ANDY MURRAY:  No, not really.  You try and just play and put it to the back of your mind as best as possible, but you try not to make wrong decisions just because you have a niggle.

Q.  When you fought back against a guy before a couple of times from sort of hopeless positions in some way, is what it looked like, does that give you confidence, then, when you lose the first set like you did today?  Do you think that still plays on his mind?

ANDY MURRAY:  Yeah, well, I guess it plays on his mind.  And, yeah, today, you know, when I went a set behind, it was obviously tough and he was playing the better tennis.  But I knew if I hung in ‑‑ you know, he seemed a little bit like he didn’t want to play that many long rallies.

He was going for big shots early in the rallies, and once I managed to get into some longer rallies and see his game a bit better, then that was what changed the match.  And then I was able to dictate the points, change my tactics a little bit, and that was the difference.

Q.  With the way you played in the latter stages against Nieminen and then Saturday’s match and now today, do you feel you’re building some real momentum?

ANDY MURRAY:  Well, I feel like I’m playing well.  I’m striking the ball cleanly.  The tournament has been difficult for a few reasons.  But a lot of the changing conditions has been tough for all the players, because, you know, it was 33 degrees on the court the other day, and today it was like 14, 15, and very slow and heavy conditions.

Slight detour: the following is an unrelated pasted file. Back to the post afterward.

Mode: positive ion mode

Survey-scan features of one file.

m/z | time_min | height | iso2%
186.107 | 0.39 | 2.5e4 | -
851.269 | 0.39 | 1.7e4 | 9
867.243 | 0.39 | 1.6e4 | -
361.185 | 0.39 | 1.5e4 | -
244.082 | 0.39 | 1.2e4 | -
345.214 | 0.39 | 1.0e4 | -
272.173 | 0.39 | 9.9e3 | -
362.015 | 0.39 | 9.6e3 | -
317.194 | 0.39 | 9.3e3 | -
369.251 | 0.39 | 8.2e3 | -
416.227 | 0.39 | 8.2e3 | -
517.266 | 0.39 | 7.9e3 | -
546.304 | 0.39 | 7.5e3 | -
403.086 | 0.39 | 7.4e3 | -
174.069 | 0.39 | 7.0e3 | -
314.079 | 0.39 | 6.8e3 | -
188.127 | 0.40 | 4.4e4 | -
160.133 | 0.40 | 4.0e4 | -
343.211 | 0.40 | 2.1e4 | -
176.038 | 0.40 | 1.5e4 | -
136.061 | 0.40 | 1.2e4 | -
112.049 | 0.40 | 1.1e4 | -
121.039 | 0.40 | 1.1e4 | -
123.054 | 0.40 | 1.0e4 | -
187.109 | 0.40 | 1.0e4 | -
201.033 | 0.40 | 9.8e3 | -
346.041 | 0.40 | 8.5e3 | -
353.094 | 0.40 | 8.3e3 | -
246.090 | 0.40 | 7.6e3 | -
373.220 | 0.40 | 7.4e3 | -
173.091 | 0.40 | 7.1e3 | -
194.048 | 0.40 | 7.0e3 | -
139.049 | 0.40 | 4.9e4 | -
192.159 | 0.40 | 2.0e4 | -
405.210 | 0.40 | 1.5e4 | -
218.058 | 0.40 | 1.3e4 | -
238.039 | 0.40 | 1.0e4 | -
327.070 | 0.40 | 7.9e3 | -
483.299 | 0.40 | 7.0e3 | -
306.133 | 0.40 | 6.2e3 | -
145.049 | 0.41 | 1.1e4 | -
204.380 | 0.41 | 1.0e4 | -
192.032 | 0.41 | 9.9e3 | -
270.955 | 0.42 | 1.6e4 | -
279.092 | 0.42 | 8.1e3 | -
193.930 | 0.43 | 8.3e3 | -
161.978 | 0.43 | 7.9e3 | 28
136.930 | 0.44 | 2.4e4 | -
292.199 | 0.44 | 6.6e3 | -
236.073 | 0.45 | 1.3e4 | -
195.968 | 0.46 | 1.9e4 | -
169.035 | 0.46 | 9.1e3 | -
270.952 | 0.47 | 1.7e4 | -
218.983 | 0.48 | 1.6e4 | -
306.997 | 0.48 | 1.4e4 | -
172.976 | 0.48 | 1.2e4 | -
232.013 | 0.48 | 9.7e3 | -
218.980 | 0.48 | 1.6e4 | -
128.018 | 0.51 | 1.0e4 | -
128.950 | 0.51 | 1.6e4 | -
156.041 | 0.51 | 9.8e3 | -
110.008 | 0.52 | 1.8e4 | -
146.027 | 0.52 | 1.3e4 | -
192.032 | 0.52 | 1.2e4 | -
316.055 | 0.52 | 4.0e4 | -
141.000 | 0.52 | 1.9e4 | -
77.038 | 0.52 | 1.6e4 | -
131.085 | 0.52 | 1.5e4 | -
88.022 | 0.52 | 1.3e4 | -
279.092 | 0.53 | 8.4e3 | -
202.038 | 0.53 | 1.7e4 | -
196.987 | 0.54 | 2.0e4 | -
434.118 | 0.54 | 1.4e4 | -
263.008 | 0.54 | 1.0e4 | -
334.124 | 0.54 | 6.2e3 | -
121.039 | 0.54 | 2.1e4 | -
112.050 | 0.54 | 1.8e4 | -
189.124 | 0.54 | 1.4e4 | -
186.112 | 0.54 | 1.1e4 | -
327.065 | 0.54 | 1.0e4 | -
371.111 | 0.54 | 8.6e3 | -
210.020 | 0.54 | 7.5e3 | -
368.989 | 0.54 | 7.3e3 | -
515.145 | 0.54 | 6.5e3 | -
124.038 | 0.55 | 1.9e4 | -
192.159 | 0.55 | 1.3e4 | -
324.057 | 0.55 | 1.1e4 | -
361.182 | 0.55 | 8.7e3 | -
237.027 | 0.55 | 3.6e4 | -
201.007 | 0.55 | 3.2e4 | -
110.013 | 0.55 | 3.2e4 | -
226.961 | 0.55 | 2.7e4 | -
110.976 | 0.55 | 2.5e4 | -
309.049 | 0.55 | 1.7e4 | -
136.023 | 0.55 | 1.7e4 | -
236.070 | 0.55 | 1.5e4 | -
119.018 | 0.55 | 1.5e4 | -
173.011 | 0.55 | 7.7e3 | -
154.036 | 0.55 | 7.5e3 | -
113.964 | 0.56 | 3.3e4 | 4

So, you know, that’s what’s been challenging about it.  But I’m playing well, hitting the ball, hitting the ball good.

Q.  Ferrer is obviously one of the toughest guys to play, particularly on this surface.  Is it a challenge that you enjoy playing somebody like him?

ANDY MURRAY:  Well, I mean, I think he’s one of the toughest guys to play on any surface.  He’s No. 5, 6 in the world, and he’s been there for a long time now.  He’s had a good clay court season so far.

And, yeah, I’ve always found it tough against him on clay in matches and in practice.  You know, I train with him quite a lot, and I get on very well with him.

Like I say, we know each other’s games very well, and he’s one of the best players in the world on any surface, so it’s going to be a tough match.

Q.  You’ve never beaten him on clay before.  Is that a factor or is that not something going to bother you?

ANDY MURRAY:  We’ll see on the day.  Every match is different.  You know, a lot of the clay courts play differently:  quicker, slower.  Conditions change things.

We’ll just see, you know, in a couple of days whether having lost to him a few times on the clay before or not is a factor or not.